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March 3, 2003

Cronin finally hears sounds of basketball

From: Jackson Clarion Ledger, MS - 03 Mar 2003

By Mike Christensen

GOODMAN - There's been a whole lot of cheering going on this season for the Holmes Community College Bulldogs, who've already won 21 games and a division championship.

And for the first time in his basketball career, Brian Cronin, the Bulldogs' sophomore point guard, has heard them.

The cheers, the grunts, the whistles, the buzzers - all the noise associated with a basketball game - Cronin has heard for the first time on court.

Deaf from birth, Cronin now has a moisture-proof hearing aid he can wear while playing.

"I never realized how loud it was during a basketball game," he said, flashing the bright smile that comes to him so frequently.

Holmes' Bulldogs and 15 other men's and women's teams will compete for NJCAA Region 23 championships this week at Wood Coliseum in Clinton, which just happens to be Cronin's hometown.

He'll get a chance to flash the skills that have garnered the attention of Division I recruiters when the Bulldogs open against East Central tonight at 8.

"You won't find too many like him," says Holmes coach Todd Kimble.

And that's true on many levels.

Cronin is 22 years old, having spent two years after high school graduation serving his Mormon mission in Las Vegas.

He's married, and he and wife Jennifer live in Clinton, from where he commutes the 50 miles to Holmes each weekday.

In the classroom, he's a 4.0 student, and on the court, he ranks among the top 5 in the country with 10 assists per game.

All of which is almost enough to make you forget Brian Cronin has been deaf all his life.

Cronin acknowledges his parents, Ken and Sue Cronin of Clinton, for instilling in him and his brother Kevin, also born deaf, the kind of rare determination it takes to succeed when fate has dealt you a bad hand.

Kevin Cronin was a standout baseball player at Clinton High and Hinds CC.

"I have to give credit to my parents for not believing that we'd have to be limited to deaf society," Brian Cronin said.

"They taught us how to talk, and they let us believe we're just like everybody else, that we can accomplish whatever we want to, just like a hearing person can."

With a hearing aid, Cronin says he hears "well enough to communicate and understand."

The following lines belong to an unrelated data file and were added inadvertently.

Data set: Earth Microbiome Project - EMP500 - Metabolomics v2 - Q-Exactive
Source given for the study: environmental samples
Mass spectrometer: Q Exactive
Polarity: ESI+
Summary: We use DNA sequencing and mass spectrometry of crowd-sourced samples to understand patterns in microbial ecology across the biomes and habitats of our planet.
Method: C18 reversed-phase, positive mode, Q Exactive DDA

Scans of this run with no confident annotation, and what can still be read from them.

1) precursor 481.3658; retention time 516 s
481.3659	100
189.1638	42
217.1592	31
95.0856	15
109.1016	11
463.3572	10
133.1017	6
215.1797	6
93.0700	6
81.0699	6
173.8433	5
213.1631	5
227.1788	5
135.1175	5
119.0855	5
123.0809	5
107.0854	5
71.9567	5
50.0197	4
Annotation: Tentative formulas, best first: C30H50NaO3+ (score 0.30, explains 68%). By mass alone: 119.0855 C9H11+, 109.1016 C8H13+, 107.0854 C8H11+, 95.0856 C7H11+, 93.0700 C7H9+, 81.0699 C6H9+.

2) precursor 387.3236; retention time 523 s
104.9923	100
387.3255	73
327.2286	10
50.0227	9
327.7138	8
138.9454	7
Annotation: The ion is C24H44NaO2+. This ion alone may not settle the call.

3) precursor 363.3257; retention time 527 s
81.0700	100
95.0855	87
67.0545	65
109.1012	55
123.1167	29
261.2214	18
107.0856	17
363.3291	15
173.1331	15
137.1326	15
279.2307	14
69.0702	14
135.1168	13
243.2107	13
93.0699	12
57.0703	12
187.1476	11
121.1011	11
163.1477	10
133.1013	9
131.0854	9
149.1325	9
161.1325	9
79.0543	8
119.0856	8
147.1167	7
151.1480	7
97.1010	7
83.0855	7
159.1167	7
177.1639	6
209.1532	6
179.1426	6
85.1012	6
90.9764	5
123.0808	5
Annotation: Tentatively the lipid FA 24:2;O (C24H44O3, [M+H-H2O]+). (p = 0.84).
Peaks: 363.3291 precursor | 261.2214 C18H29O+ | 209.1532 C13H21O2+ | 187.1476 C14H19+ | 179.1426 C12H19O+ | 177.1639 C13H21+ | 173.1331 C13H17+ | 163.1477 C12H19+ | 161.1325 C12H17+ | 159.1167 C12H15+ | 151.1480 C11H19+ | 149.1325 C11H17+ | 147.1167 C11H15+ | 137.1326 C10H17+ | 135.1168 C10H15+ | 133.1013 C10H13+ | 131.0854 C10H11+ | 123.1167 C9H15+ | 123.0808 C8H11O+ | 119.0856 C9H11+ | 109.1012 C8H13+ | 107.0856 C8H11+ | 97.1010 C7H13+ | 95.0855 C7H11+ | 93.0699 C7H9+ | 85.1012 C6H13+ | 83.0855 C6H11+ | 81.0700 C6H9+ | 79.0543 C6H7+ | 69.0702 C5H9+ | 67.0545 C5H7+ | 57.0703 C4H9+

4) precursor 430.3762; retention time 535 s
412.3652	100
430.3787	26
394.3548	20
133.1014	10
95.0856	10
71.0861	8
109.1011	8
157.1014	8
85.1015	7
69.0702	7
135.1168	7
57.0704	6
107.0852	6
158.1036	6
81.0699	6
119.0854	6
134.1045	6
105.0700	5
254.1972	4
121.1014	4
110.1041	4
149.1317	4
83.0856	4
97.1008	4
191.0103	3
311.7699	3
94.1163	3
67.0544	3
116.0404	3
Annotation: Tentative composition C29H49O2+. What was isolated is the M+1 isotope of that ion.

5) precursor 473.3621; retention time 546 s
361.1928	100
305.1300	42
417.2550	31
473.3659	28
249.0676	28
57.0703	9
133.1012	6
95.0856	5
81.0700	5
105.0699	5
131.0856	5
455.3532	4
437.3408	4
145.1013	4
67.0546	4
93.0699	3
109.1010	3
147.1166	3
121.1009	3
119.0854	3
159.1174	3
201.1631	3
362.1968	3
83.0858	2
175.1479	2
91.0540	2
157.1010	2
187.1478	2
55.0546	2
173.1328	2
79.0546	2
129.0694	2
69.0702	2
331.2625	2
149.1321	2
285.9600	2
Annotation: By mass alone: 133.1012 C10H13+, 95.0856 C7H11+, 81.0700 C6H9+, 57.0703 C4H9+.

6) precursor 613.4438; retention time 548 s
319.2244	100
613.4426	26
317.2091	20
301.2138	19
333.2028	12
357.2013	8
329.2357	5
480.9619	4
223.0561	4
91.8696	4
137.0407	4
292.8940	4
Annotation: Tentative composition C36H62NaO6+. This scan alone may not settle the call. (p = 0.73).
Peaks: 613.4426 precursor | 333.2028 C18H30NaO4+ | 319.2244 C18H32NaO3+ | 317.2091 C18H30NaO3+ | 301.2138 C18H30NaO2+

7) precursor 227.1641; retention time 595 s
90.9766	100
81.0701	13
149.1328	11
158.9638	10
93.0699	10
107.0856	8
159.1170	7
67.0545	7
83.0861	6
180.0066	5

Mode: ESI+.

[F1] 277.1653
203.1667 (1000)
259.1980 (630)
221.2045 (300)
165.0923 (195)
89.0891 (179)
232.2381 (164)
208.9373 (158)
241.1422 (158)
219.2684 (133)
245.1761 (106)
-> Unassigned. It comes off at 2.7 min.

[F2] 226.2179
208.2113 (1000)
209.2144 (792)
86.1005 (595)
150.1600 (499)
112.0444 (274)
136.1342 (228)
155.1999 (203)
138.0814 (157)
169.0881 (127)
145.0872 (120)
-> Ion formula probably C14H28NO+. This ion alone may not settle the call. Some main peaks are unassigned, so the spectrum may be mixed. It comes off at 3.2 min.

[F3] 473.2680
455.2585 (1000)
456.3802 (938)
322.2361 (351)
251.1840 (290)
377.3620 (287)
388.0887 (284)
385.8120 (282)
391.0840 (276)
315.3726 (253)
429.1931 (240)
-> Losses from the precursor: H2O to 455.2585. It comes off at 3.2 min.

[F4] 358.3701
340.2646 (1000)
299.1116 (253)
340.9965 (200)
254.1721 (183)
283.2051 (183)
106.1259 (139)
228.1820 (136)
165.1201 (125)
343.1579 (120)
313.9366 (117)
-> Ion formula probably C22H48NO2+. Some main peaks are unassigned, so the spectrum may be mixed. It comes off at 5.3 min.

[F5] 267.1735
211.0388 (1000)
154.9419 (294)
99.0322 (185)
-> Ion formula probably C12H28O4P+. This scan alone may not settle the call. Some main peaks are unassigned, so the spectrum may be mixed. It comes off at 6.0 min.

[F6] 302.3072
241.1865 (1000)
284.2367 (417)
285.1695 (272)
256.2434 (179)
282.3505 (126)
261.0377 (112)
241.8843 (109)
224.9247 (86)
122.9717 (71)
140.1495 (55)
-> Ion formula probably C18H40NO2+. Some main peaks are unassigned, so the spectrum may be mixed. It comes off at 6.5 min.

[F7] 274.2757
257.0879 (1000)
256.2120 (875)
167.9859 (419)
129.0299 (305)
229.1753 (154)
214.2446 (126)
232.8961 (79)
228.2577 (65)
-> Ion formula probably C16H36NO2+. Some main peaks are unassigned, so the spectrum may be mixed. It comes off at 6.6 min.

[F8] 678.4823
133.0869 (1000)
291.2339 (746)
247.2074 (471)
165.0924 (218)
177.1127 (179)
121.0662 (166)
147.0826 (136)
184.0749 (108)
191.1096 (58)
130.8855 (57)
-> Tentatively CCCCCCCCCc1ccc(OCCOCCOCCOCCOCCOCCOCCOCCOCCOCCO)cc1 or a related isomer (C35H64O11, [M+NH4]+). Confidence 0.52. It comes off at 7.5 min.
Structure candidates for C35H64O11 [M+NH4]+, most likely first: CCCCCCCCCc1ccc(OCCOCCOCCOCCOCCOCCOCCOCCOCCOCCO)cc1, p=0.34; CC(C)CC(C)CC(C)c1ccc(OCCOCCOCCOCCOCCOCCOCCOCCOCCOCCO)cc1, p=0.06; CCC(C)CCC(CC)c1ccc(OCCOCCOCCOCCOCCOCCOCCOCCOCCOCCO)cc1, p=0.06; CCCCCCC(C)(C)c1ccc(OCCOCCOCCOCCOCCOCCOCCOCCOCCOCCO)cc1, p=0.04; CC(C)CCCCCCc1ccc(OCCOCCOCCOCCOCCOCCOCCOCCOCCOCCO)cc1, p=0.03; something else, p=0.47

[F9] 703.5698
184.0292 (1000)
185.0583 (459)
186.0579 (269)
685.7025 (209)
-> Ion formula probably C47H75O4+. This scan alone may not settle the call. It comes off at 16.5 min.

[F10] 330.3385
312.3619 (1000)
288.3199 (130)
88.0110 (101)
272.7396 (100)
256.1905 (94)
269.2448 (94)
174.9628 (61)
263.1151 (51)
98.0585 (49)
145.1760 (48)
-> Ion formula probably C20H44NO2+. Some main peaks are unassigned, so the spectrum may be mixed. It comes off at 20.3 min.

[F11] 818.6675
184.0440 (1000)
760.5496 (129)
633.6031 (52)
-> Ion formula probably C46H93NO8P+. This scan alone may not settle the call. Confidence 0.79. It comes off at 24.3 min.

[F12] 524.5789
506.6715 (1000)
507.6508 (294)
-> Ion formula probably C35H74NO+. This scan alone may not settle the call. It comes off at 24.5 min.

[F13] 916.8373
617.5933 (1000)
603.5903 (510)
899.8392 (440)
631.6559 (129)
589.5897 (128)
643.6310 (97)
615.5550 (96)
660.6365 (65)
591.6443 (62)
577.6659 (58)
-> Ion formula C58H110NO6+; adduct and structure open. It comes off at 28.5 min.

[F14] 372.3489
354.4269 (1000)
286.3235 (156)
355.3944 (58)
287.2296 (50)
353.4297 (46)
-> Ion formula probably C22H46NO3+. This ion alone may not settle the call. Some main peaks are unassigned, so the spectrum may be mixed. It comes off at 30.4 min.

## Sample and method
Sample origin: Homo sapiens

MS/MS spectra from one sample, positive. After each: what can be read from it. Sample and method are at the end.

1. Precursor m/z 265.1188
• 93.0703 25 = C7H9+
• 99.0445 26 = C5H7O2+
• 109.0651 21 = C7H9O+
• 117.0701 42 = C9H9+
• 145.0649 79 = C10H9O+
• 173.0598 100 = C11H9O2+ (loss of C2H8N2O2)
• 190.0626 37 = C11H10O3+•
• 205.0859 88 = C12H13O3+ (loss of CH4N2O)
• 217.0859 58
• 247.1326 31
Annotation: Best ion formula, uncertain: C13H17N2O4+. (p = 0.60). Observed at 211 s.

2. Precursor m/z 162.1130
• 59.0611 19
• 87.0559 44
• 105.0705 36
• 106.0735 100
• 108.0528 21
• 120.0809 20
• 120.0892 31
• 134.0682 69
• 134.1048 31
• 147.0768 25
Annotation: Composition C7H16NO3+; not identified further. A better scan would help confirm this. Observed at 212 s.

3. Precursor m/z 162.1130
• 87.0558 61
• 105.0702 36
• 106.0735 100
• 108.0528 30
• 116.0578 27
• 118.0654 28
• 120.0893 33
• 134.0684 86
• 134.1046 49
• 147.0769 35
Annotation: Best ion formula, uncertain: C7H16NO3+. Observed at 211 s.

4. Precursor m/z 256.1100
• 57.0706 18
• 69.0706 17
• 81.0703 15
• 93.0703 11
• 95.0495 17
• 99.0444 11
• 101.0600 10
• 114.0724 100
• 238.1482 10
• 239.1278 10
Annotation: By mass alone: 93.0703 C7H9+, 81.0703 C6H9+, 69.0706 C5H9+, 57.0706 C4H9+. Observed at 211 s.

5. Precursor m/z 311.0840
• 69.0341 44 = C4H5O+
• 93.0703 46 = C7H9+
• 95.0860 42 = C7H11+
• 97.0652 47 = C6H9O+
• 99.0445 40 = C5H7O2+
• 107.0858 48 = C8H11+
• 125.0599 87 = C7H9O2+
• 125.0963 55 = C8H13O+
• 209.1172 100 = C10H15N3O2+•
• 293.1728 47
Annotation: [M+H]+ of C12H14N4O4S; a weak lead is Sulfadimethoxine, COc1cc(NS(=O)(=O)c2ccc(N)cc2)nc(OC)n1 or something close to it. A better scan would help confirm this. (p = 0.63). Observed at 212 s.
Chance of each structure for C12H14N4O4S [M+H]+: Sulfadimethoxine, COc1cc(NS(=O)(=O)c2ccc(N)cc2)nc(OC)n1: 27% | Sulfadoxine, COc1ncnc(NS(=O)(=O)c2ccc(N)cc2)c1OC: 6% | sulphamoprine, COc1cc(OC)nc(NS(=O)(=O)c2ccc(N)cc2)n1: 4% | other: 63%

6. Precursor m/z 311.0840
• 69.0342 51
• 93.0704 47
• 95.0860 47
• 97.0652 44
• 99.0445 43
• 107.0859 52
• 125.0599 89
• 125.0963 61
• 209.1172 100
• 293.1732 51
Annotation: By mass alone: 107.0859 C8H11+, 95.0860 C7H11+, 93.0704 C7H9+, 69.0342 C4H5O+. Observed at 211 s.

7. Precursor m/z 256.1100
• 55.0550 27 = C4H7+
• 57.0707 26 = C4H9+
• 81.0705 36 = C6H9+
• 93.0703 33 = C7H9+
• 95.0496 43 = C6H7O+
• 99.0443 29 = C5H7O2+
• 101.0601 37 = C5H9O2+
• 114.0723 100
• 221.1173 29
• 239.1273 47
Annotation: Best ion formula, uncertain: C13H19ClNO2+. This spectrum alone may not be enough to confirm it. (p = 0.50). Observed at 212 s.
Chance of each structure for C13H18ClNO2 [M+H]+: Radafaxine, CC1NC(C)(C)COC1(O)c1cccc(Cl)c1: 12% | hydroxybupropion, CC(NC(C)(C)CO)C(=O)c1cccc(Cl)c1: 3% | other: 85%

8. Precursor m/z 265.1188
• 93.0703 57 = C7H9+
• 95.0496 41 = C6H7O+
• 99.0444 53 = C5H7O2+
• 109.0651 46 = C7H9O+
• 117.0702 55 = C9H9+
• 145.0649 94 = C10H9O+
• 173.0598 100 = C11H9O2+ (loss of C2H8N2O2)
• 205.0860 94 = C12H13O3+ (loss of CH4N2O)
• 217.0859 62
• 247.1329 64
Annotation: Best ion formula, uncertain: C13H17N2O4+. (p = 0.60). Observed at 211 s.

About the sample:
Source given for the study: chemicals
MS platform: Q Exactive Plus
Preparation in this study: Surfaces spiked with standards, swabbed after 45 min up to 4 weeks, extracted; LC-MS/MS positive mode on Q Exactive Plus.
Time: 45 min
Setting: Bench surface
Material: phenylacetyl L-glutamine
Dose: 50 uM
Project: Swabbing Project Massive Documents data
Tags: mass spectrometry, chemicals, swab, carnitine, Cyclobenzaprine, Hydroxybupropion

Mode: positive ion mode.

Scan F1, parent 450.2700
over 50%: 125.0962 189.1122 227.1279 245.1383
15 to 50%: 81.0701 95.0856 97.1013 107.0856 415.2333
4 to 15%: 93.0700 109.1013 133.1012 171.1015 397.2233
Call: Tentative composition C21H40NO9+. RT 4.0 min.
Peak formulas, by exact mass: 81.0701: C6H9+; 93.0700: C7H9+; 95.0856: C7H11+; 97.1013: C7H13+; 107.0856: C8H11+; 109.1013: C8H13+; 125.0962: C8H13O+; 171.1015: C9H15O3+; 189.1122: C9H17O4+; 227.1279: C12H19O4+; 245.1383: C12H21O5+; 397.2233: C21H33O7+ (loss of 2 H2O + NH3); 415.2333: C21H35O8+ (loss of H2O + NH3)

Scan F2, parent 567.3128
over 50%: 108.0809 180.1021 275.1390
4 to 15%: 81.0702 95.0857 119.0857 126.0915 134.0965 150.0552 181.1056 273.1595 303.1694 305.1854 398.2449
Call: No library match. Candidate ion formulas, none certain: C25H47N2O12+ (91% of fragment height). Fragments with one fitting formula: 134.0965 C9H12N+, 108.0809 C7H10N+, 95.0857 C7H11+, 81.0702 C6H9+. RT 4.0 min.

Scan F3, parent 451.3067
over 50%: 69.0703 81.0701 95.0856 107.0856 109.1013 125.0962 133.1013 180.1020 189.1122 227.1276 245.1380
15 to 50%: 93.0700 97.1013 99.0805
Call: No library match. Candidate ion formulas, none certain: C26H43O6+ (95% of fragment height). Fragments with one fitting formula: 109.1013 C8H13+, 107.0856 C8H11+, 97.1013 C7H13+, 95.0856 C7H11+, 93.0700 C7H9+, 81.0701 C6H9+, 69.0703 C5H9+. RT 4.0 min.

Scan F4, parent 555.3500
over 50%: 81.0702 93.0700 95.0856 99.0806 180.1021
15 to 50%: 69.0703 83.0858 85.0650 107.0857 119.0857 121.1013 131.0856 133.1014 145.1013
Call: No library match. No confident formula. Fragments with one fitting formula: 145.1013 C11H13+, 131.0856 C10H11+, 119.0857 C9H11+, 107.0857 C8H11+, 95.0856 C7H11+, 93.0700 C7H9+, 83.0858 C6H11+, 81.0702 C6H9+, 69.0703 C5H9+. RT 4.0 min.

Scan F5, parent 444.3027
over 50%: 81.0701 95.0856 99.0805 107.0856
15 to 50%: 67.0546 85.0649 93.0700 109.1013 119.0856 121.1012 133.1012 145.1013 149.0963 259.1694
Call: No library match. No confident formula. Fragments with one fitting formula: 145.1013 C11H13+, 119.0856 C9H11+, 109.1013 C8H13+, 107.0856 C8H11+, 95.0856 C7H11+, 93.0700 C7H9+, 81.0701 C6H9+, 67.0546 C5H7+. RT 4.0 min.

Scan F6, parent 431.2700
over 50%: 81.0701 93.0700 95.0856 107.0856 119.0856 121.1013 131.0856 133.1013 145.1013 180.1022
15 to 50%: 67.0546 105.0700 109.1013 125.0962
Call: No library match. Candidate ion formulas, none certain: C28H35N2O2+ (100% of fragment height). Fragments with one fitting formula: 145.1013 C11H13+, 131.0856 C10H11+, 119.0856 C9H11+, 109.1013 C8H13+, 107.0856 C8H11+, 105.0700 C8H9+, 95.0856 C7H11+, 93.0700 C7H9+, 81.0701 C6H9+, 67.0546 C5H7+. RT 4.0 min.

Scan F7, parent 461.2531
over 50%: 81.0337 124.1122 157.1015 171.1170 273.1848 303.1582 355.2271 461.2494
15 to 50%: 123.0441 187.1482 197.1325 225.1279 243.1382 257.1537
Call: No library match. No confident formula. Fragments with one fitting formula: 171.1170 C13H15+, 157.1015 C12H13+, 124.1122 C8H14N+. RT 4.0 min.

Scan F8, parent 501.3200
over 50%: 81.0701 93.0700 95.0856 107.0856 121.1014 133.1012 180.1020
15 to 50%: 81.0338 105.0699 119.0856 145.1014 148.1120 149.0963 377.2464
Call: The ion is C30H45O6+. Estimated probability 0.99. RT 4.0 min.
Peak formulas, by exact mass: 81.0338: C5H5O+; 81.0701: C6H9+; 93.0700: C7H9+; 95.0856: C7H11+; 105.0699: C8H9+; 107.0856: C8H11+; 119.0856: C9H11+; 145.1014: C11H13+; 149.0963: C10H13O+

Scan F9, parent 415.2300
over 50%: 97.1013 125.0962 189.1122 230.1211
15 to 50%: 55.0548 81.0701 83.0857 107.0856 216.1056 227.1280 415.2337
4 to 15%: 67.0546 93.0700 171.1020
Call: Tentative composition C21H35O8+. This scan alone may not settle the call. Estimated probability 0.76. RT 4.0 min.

But he still relies on reading lips and interpreting body language, skills that are essential on the basketball court, where, as the point guard on offense, he must serve as the conduit between the coach and the team.

At Madison-Ridgeland Academy, where Cronin led the Patriots to Academy state and overall championships in 1999, coach Richard Duease often just turned the reins over to Cronin.

At Holmes, it's not that simple.

"At MRA, Coach Duease would tell me before the game what he wanted us to do, and he'd let me run the show," Cronin said. "But here, it's a much faster-paced game. It's more complicated."

Cronin says there are times when he hears Kimble yelling out a play from the sideline but can't hear well enough to understand it without looking.

When that's not possible, one of the other players will relay the play. Or Cronin will just call one himself, and Kimble has no big problem with that.

"His ability to think as a point guard is off the charts," said Kimble, who was a point guard himself at Delta State.

In fact, Kimble's background is a big reason Cronin wound up at Holmes.

Kimble signed him out of MRA, but when Cronin left for his church mission, they lost touch. When Cronin returned, he enrolled at Mississippi College, to be close to his family, and played one semester for the Choctaws, where he was one of several point guards vying for court time.

He quit to get married - but also to look for a place where he could play more regularly.

"I have great respect for MC and their coaches, but I wanted to go somewhere where I was thrown into the fire," Cronin said. "I knew Coach Kimble was a point guard in college and he could teach me things."

Kimble said he was thrilled when Duease called him one day last summer and said he had a player for him.

"Brian was the last piece of the puzzle for us," Kimble said.

Cronin has blended in well with a cast that includes Provine alumnus Sandrell Spann, Murrah product Jeremy Cable and Jermaine Willis.

"I'm playing with some guys who are unbelievable, offensively," Cronin said. "The way they run the floor, I'm lucky just to keep up with them."

Actually, it's the 5-foot-11, 170-pound point guard leading the way for the Bulldogs, who are one good run - just three wins - away from a trip to the NJCAA nationals in Hutchinson, Kan.

"Early in the year, when the rest of the team was having to get used to Brian, things weren't easy," Kimble said. "They've had to learn to communicate with him, and that has actually helped this team.

"When you watch us play, you'd never even know he's got a hearing problem."

Copyright © 2003, The Clarion-Ledger.